China Tells Temples to Grant Orphans Freedom of Religion

Last year, a fire blazed through a private orphanage in Henan province, killing five young boys and girls. It sparked outrage and demands that the country do more to protect the welfare of China’s orphans and the thousands of infants abandoned every year.

This week, in an unusual move, the government said it also wanted to ensure that orphans don’t face indoctrination “in order to protect their legitimate interests.”

According to the Ministry of Civil Affairs, religious groups such as temples and nunneries account for 74% of the 878 privately operated organizations that care for China’s orphans, including nearly 10,000 babies.

Orphans are among the world’s most vulnerable children, facing threats from human trafficking to neglect to sexual abuse. They are also occasionally seen as ripe targets for conversion by religious groups.

”In recent years, the religious community has played an important role when it comes to helping orphans and abandoned children,” the government notice said. “But still, the supervision and management [of such establishments] is insufficient.”

The government said it wants to make sure religious organizations that care for children have stable funding and a stable group of employees. Only registered religious groups conforming to government safety standards will be allowed to adopt children, its notice said.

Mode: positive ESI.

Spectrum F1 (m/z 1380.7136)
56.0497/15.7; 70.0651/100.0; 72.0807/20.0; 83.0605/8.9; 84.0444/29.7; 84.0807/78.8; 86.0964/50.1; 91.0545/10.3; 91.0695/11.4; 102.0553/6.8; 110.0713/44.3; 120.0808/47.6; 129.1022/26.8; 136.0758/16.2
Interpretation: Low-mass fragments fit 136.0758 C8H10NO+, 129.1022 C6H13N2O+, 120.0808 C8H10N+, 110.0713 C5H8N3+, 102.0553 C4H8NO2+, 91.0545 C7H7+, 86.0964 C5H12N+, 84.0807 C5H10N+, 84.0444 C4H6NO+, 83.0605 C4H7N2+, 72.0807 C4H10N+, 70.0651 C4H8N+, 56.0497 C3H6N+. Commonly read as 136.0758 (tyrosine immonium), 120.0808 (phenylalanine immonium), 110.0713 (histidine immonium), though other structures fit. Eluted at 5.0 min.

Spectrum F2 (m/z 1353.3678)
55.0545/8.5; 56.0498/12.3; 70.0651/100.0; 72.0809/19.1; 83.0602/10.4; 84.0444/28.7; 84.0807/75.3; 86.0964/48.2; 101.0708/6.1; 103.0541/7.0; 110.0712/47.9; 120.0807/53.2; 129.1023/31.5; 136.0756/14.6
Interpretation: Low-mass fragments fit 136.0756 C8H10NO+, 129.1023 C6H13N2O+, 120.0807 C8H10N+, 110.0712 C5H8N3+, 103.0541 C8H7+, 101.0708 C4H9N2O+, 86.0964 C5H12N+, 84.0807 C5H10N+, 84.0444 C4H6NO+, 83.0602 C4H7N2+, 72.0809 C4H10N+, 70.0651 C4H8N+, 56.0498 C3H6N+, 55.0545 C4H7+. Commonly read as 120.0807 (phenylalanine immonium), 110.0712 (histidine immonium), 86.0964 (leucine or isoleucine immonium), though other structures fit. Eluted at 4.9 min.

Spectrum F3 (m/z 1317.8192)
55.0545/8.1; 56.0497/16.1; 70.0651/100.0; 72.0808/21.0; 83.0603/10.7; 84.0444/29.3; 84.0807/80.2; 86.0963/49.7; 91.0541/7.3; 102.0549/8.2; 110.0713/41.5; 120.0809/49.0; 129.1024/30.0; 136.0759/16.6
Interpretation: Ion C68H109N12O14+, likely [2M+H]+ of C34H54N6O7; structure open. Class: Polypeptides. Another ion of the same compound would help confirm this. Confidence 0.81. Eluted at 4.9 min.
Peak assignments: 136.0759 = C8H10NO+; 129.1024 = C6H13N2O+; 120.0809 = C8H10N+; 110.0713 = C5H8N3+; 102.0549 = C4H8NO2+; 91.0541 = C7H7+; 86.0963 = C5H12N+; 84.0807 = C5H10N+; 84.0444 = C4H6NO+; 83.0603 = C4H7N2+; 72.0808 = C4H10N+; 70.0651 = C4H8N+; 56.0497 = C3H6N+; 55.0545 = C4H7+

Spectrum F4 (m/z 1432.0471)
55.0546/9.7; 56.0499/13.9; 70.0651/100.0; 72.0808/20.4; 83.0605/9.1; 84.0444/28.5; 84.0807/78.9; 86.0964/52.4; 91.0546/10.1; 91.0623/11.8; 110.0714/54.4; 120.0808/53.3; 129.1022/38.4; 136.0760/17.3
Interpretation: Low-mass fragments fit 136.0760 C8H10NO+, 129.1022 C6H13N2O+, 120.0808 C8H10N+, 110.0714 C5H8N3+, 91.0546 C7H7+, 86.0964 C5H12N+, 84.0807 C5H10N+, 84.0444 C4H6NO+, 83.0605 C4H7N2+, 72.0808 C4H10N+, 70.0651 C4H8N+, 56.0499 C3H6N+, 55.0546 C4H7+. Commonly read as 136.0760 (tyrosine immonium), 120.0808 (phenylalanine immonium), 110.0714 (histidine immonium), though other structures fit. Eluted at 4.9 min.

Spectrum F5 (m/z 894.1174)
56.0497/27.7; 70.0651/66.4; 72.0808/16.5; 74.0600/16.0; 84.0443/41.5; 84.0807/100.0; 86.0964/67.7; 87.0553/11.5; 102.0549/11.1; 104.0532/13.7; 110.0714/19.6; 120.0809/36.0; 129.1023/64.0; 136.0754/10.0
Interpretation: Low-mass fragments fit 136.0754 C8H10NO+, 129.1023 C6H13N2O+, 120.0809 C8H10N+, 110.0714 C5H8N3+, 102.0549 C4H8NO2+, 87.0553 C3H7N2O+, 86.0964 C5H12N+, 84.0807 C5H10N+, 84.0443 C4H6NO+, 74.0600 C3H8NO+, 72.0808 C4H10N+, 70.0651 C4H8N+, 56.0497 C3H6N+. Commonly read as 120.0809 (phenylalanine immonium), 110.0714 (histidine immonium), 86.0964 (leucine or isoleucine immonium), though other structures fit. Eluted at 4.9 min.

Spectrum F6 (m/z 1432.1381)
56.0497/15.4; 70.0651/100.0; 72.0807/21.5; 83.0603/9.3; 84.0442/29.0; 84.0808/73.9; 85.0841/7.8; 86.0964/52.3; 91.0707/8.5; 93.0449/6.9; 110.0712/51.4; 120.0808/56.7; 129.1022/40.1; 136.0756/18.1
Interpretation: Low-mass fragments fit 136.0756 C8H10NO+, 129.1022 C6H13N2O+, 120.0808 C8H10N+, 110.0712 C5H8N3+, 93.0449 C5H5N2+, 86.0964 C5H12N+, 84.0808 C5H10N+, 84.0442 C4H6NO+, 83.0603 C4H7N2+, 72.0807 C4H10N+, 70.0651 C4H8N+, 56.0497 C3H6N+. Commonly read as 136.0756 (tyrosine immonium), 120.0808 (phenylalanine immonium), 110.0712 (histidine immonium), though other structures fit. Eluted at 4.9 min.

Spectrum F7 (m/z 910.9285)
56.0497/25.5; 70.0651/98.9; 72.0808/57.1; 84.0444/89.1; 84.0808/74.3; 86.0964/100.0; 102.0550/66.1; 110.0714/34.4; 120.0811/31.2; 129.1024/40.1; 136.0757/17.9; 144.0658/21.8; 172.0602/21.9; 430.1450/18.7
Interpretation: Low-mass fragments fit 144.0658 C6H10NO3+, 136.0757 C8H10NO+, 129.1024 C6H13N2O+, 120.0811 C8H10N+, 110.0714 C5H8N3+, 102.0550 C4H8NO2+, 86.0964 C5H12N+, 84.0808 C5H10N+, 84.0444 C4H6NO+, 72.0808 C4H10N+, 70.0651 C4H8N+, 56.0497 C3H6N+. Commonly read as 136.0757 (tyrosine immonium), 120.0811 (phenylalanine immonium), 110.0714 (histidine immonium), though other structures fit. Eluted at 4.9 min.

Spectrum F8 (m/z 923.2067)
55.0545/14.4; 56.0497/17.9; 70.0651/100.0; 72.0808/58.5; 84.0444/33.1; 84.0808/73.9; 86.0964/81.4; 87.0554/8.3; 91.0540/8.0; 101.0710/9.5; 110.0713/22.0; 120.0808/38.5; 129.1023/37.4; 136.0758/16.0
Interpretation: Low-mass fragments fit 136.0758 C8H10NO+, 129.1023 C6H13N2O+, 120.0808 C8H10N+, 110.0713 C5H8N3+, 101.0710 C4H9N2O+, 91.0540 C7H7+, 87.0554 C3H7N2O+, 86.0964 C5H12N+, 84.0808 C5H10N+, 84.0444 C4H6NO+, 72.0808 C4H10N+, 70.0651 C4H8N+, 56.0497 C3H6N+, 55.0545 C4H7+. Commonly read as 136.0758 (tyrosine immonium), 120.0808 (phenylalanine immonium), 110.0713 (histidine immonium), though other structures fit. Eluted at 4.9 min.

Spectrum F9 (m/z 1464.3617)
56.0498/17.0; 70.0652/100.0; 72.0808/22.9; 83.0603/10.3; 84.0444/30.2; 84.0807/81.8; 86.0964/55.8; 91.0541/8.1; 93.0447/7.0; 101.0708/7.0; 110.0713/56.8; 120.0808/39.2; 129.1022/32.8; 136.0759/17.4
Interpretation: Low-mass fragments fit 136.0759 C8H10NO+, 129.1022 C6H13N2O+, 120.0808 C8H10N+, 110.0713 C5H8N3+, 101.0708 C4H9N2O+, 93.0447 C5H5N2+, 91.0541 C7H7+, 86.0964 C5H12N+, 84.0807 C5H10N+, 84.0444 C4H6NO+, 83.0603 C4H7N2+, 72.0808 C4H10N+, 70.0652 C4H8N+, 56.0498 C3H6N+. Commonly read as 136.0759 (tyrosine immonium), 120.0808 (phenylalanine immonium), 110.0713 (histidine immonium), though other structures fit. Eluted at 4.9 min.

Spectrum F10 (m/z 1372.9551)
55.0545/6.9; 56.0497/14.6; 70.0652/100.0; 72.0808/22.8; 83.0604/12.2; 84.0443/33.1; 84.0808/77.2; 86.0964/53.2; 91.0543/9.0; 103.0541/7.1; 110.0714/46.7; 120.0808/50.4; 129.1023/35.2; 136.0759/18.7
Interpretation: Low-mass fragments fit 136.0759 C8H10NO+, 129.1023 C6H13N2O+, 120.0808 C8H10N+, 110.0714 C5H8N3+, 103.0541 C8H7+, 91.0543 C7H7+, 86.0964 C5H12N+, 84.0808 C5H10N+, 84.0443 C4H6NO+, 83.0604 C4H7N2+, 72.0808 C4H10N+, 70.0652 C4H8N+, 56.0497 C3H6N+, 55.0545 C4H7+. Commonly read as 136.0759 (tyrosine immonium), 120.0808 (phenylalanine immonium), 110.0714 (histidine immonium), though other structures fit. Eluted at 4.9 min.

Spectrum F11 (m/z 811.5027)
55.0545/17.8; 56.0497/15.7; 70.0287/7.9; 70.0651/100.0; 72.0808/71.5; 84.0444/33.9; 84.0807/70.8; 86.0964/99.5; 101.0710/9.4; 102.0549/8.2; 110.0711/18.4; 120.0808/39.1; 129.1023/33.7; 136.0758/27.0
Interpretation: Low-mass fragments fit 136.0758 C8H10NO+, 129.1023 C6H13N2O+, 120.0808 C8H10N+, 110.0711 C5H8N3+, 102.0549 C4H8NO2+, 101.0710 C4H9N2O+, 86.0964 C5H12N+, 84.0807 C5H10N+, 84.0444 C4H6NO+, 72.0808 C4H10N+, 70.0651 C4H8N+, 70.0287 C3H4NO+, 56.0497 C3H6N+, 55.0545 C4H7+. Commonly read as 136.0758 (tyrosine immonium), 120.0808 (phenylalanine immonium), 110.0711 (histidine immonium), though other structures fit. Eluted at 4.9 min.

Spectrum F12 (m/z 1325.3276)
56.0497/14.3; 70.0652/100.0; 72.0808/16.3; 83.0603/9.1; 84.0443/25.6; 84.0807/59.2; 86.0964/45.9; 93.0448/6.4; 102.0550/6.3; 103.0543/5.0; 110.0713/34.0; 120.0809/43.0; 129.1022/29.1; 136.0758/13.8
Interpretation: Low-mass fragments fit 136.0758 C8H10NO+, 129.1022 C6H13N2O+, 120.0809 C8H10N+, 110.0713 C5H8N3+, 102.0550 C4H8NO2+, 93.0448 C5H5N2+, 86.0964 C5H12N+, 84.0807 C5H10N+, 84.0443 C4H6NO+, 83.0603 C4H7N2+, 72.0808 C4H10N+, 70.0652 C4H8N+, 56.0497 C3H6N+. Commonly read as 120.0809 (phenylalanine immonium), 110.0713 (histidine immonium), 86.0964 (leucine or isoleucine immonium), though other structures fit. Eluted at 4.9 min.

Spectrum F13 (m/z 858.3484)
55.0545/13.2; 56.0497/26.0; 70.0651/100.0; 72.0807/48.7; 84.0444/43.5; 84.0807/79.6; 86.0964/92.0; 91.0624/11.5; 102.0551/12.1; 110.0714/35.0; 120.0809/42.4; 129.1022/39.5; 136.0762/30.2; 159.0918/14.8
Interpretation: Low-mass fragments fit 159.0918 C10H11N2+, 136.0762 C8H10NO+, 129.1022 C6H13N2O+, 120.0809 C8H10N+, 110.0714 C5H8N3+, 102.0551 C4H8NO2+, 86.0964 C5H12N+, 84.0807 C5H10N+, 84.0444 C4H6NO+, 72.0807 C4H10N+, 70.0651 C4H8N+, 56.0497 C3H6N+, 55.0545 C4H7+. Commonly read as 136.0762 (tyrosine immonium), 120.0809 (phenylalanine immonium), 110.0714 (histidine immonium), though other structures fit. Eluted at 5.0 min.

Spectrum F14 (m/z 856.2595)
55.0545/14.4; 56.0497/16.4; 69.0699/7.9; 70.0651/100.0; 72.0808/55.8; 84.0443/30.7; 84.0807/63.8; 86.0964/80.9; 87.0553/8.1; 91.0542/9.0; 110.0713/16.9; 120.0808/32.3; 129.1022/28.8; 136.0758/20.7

The ministry also said in the notice that it would urge coordination among departments in charge of public security, health care and family planning, to try to solve the household-registration problem that besets many orphans.

On Wednesday, an article by government mouthpiece China Daily quoted Zou Xiang of the Shaolin Temple in Dengfeng, Henan province, as saying children the temple cares for are free to choose their own religion. “We just provide a safe shelter for them,” he said.

The article quoted a worker as saying the children aren’t forced to read Buddhist teachings, though they are encouraged to learn Confucian classics and Shaolin kung fu.

The notice comes as the government steps up its efforts to ensure that abandoned children are properly cared for. Most famously, across a number of cities, some two dozen so-called “baby hatches” have opened that allow parents to safely and anonymously abandon their infants. Many of the babies left behind have severe disabilities or other illnesses.

In March, the southern city of Guangzhou suspended its baby-hatch program because it was overwhelmed by too many abandoned infants, according to the state-run Xinhua News Agency.